The administration of President Donald Trump on Tuesday moved to impose major new limits on use of the controversial H-1B visa, intended for jobs requiring specialized skills and widely used by Silicon Valley technology firms.
The new rules are expected to reduce the pool of skilled labor and raise costs for tech companies and other employers. Critics say that could force companies to move some operations outside the U.S.
The push to limit foreign workers comes one month before the election and as the nation still reels from the coronavirus pandemic. Employment levels are 10.7 million jobs down from February, before the virus hit and many businesses were closed.
Department of Homeland Security acting deputy secretary Ken Cuccinelli said a third of applicants would be denied under the new rules.
The changes are expected to have a significant effect on the tech industry in the Bay Area, where federal government data show Google, Apple and Facebook last year together received approvals for more than 5,500 new H-1B workers. The companies did not provide answers to questions about the rule changes.
Advocates for skilled immigration attacked the administration’s changes to the H-1B program.
“It’s another step in a continuing trend to restrict immigration at all levels, including skilled immigration, which probably affects companies here more than anywhere else in the U.S.,” said Sean Randolph, senior director of the Bay Area Council’s Economic Institute.
Canada’s tech sector, which has aggressively sought to capitalize on the administration’s H-1B crackdown by luring skilled immigrants to the north, is “rubbing its hands together with joy because this is a gift,” Randolph said.
The announced changes involve new rules from both Homeland Security and the U.S. Department of Labor.
Homeland Security said its rule, effective 60 days after it’s published in the federal register, would “combat the use of H-1B workers to serve as a low-cost replacement for otherwise qualified American workers.”
The Homeland Security rule would fulfill a long-running Trump administration promise to revise the definition of which “specialty occupations” are eligible for the visa, according to a draft copy released late Tuesday. Also revised would be definitions of “worksite,” “third-party worksite” and “U.S. employer,” as well as clarifying how the government will determine whether an “employer-employee” relationship exists. Placements of H-1B workers at third-party sites — as staffing companies do — would last a maximum of a year.
The H-1B program has become a flashpoint in America’s immigration debate. Major tech firms employ foreign workers directly through the program, and also via staffing companies and outsourcers. The tech industry has pushed to expand the annual 85,000 cap on new visas, while critics have pointed to reported abuses and argue that the visa is used to supplant U.S. workers, drive down wages and facilitate outsourcing.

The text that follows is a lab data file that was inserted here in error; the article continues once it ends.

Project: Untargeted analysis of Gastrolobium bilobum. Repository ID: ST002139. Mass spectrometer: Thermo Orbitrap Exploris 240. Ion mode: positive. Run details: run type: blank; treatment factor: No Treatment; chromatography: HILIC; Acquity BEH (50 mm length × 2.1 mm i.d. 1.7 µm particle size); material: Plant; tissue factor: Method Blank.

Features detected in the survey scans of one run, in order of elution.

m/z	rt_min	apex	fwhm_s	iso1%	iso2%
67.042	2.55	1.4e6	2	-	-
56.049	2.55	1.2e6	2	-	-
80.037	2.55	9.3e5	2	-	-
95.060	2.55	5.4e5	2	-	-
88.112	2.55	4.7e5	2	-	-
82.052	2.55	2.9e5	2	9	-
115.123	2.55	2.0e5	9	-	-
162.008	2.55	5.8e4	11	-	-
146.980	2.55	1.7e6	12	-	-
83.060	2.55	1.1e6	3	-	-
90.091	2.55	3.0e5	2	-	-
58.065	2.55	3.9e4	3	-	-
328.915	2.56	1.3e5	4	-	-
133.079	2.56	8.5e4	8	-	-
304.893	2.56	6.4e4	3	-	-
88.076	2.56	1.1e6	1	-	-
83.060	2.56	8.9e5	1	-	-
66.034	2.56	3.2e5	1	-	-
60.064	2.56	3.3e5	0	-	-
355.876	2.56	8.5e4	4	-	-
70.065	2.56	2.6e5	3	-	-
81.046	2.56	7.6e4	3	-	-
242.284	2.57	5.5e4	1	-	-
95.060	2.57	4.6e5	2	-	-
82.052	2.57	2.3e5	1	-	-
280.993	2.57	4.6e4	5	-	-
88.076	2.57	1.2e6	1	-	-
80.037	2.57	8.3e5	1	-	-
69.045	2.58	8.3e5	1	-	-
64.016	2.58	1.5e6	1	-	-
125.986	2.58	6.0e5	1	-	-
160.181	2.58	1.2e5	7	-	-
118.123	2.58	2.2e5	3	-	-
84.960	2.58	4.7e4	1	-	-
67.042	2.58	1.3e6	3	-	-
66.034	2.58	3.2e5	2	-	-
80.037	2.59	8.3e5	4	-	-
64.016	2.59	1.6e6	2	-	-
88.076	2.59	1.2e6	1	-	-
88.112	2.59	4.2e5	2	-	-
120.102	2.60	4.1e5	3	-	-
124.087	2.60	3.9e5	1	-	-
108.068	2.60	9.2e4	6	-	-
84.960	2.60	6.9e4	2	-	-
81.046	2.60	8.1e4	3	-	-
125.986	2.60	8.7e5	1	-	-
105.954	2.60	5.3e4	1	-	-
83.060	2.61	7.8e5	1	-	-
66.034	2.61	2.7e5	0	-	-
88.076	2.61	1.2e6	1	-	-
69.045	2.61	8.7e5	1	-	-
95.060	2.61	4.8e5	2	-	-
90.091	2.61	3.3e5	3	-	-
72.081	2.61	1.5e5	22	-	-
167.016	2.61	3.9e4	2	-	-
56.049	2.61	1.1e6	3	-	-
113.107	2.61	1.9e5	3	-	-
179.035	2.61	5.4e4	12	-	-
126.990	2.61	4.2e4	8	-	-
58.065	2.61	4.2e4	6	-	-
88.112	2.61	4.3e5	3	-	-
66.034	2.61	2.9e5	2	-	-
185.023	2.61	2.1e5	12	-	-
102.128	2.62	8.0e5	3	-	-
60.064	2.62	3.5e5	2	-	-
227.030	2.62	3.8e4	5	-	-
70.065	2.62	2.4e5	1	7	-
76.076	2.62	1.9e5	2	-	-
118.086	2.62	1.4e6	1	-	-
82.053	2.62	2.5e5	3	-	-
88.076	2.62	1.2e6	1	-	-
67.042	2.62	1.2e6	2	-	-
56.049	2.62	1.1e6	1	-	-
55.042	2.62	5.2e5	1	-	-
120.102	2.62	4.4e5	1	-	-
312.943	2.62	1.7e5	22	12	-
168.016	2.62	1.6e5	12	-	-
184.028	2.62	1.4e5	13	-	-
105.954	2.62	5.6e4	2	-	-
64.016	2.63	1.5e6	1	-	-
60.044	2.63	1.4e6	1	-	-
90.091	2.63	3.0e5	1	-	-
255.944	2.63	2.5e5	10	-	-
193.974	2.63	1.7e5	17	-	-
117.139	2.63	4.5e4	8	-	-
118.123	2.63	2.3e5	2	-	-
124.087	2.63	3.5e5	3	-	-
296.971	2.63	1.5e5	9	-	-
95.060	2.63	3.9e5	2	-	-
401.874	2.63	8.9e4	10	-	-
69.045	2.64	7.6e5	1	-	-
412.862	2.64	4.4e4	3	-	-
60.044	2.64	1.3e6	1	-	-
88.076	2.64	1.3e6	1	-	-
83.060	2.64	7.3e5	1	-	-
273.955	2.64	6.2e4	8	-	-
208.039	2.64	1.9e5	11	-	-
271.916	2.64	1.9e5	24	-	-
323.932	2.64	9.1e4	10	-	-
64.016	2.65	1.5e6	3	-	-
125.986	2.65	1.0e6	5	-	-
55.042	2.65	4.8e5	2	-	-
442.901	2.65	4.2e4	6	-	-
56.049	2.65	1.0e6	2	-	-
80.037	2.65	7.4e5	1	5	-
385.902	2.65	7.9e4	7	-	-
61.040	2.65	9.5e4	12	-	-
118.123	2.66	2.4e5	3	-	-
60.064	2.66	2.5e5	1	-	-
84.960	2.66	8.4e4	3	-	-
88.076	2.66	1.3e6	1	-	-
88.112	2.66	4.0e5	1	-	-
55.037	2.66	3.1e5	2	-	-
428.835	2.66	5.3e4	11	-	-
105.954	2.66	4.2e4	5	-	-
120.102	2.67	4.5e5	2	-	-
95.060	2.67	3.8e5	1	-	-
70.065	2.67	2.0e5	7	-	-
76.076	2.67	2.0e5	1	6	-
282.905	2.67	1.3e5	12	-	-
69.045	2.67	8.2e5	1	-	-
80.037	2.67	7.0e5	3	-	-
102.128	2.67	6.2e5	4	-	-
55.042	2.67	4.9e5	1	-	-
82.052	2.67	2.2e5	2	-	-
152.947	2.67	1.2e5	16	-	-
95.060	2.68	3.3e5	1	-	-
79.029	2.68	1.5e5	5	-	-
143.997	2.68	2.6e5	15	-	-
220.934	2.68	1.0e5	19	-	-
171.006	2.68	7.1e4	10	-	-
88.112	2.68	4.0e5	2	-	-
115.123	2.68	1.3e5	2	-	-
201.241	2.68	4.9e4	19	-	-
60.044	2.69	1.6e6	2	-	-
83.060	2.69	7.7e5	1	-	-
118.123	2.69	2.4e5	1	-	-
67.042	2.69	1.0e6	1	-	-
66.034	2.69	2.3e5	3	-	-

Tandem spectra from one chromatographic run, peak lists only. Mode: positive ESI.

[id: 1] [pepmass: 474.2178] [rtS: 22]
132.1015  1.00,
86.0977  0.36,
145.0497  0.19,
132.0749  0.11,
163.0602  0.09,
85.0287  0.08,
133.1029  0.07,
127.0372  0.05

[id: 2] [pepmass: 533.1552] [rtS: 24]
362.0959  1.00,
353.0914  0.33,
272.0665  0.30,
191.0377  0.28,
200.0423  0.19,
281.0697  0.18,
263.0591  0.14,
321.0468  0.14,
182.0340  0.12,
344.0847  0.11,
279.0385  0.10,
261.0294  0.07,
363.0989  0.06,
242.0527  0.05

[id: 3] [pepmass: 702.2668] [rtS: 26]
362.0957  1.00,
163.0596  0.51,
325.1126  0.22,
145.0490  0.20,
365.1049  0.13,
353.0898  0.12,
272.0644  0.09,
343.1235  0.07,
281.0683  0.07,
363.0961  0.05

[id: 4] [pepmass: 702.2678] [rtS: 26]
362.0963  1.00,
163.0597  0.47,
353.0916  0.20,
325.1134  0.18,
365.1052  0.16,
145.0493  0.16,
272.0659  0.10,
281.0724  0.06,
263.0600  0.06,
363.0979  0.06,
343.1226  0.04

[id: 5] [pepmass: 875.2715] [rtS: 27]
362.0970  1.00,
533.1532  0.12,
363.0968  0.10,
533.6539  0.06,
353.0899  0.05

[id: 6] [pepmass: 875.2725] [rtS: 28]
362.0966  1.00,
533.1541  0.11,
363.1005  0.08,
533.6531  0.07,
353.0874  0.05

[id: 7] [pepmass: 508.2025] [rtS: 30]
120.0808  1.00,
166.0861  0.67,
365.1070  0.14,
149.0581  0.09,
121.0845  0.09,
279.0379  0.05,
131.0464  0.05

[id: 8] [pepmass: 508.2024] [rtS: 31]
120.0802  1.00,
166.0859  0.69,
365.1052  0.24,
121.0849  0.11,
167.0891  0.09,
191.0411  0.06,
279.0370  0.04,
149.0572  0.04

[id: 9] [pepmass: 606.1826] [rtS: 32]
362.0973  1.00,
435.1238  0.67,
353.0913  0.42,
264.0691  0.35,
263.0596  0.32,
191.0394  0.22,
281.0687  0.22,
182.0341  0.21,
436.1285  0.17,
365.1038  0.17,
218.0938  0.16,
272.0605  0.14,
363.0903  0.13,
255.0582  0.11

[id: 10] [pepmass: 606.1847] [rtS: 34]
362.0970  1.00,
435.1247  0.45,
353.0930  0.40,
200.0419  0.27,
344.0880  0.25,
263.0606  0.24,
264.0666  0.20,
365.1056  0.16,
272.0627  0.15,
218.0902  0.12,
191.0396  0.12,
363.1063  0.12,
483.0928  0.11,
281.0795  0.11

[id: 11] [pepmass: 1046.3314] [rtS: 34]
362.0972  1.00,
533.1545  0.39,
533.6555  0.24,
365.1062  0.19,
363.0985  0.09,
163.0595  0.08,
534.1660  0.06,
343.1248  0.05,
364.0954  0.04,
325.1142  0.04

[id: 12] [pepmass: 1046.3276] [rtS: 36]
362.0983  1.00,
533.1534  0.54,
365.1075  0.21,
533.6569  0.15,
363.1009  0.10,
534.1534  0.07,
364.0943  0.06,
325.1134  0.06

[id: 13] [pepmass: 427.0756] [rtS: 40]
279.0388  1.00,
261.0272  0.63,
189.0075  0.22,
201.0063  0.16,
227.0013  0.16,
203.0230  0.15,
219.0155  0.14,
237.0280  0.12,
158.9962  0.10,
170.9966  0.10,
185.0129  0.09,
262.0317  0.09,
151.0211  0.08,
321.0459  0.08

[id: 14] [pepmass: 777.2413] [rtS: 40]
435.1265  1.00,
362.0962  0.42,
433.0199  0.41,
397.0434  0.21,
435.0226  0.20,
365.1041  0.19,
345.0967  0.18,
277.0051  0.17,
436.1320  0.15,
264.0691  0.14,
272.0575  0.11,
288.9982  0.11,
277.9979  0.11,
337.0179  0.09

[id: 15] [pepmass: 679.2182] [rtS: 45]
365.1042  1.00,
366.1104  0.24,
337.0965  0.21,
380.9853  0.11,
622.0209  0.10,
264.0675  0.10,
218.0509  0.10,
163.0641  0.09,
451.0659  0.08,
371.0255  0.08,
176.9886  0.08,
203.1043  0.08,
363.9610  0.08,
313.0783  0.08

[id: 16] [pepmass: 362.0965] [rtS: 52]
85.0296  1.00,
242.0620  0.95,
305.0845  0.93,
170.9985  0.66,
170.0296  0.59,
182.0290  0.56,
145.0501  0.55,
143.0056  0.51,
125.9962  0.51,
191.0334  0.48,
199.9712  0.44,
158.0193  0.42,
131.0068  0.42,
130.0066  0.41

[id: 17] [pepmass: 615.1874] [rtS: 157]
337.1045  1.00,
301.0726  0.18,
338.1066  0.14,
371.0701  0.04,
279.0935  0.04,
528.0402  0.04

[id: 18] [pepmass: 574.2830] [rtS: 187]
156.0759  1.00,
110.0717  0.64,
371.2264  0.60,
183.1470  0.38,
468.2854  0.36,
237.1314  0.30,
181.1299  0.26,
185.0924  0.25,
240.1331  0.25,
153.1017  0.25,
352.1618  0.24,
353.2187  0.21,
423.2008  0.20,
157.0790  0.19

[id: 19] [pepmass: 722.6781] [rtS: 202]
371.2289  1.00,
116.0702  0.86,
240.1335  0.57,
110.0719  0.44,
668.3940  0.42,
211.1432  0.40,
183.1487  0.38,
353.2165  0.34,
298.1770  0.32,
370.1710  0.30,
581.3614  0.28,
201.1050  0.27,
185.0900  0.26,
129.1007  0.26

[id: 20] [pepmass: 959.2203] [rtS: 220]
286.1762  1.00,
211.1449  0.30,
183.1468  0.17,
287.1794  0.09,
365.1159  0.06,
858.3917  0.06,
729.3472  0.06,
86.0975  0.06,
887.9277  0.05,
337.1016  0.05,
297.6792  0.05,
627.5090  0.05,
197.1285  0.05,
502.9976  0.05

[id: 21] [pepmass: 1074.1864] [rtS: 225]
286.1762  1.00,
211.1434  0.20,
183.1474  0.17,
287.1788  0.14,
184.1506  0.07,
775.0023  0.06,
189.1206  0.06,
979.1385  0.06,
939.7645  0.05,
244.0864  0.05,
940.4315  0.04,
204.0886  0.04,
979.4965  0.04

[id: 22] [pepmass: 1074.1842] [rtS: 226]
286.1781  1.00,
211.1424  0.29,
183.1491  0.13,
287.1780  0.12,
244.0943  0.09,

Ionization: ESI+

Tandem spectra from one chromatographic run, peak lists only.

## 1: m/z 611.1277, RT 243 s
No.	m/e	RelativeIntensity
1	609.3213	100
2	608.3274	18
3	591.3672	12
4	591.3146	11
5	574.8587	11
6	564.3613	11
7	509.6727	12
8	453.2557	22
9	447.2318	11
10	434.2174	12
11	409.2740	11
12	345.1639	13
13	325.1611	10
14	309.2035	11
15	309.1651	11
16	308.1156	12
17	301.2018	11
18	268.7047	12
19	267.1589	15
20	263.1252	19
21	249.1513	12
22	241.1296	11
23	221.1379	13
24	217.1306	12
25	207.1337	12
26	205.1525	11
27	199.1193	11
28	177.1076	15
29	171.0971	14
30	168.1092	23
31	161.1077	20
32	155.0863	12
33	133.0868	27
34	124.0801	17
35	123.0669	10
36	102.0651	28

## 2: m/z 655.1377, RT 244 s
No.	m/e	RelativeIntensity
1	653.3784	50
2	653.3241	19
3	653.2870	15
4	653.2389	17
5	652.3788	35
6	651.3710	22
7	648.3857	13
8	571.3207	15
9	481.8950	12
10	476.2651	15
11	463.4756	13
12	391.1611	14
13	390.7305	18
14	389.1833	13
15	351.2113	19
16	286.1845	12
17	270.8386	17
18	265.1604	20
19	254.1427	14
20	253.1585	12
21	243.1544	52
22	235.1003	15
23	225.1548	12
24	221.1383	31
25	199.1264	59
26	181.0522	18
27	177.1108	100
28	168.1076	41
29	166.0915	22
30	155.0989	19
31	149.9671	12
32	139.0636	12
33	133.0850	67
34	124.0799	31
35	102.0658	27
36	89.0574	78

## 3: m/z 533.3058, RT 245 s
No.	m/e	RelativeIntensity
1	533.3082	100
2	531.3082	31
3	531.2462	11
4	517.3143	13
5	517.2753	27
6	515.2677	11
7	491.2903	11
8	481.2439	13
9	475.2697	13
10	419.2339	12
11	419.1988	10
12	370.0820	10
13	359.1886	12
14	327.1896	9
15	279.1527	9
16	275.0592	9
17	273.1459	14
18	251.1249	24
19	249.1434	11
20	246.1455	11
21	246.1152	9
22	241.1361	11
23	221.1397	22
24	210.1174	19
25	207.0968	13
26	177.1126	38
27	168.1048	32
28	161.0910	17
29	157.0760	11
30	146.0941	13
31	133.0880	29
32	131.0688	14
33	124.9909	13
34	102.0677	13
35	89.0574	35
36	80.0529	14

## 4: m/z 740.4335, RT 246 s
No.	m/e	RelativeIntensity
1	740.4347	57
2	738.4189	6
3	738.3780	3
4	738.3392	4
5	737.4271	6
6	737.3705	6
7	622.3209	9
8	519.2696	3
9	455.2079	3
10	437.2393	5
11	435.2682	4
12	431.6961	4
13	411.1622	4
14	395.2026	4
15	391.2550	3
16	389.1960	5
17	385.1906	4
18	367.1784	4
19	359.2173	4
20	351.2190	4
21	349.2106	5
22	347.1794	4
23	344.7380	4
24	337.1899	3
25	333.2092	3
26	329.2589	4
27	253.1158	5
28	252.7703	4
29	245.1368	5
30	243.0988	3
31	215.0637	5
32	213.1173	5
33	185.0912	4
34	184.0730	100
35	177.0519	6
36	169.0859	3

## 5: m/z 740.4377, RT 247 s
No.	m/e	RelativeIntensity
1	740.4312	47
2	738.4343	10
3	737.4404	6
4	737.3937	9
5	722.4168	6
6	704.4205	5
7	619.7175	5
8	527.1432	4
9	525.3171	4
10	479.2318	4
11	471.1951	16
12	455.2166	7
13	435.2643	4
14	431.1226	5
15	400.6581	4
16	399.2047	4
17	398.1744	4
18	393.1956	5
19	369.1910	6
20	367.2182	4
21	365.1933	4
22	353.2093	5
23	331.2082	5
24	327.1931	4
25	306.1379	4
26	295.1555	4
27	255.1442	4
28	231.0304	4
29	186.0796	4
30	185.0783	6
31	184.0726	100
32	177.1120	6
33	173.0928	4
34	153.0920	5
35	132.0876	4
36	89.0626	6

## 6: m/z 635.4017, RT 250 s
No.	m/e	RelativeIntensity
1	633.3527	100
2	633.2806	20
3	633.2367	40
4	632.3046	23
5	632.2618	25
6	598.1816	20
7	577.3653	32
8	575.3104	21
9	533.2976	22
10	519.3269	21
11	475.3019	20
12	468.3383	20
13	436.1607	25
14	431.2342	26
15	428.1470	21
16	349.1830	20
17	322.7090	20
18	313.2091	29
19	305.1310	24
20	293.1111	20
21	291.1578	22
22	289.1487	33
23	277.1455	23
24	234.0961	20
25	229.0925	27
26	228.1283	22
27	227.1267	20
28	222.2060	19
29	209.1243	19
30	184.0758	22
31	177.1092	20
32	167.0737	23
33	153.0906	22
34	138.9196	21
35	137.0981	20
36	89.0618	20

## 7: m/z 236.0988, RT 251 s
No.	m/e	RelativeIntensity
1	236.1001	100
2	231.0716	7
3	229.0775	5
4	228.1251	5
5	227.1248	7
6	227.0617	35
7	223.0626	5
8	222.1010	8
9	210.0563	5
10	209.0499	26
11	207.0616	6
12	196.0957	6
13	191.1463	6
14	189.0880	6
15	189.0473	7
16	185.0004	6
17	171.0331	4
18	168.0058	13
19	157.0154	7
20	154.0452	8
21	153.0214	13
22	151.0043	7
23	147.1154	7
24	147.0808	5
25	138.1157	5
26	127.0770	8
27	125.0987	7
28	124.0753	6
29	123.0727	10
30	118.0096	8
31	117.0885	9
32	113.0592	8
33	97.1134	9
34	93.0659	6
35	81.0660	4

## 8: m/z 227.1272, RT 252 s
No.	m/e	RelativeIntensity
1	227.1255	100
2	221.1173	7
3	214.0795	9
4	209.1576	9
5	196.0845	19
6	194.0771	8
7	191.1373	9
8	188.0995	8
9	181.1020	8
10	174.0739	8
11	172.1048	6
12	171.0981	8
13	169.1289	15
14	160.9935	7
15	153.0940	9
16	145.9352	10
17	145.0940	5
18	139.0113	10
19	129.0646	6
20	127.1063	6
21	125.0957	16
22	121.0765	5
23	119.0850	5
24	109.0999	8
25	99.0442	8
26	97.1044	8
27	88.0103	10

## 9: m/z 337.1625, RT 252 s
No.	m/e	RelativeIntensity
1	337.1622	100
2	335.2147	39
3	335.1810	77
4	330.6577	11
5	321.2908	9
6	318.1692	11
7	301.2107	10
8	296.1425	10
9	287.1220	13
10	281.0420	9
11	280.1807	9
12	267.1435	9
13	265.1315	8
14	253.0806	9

Research by Daniel Costa, of the left-leaning Economic Policy Institute, and Howard University political science professor Ron Hira, found that 60% of H-1B workers receive lower-than-average wages for their job and region, and that major tech companies pay some H-1B workers less than local median wages.
The Trump administration has targeted use of the visa by staffing and outsourcing firms, dramatically increasing denials. The administration, which has long promised to change the H-1B program, is pushing the rules ahead without the typical public-comment period, the agency said.
That rush to create regulations may bite the administration later, said Stuart Anderson, executive director of the National Foundation for American Policy, which in May issued a paper arguing against further restrictions on the H-1B.
“When the wage rules haven’t changed for many years why do you need to change them immediately, other than the pending election?” Anderson said. “That’s not one of the reasons allowed.”
The Labor Department’s draft rule suggests visa approvals will require specific degrees for job types. If that change is made, it could lead to qualified applications being rejected, Randolph said.
While there are problems around wages paid to less-skilled H-1B holders, including those hired out to big tech firms by staffing companies, “it would be a mistake to tar and feather the entire system with that because what I’ve seen about how our tech companies here use the H-1Bs, they’re very selective, and they’re for important niche positions that otherwise a company would have a hard time filling,” Randolph said.
The new rules would bring uncertainty to America’s tech industry, which could increase outsourcing, Anderson said. “When you create a lot of uncertainty, that’s a business cost,” Anderson said. “One of the ways of avoiding that type of business cost is to move more work out of the U.S. where there will be more certainty.”
The rules are bound to make it more expensive to employ H-1B workers, but it’s unclear how much more, Anderson said.
Immigration law firm Berry Appleman & Leiden said in a bulletin Tuesday afternoon that it expected Homeland Security and the Labor Department to publish the new rules in the federal register in “coming days.” The firm expects the matter to end up in court.
The Labor Department’s rule, according to a copy released Tuesday, would adjust prevailing wages required for the visa, and take effect Thursday.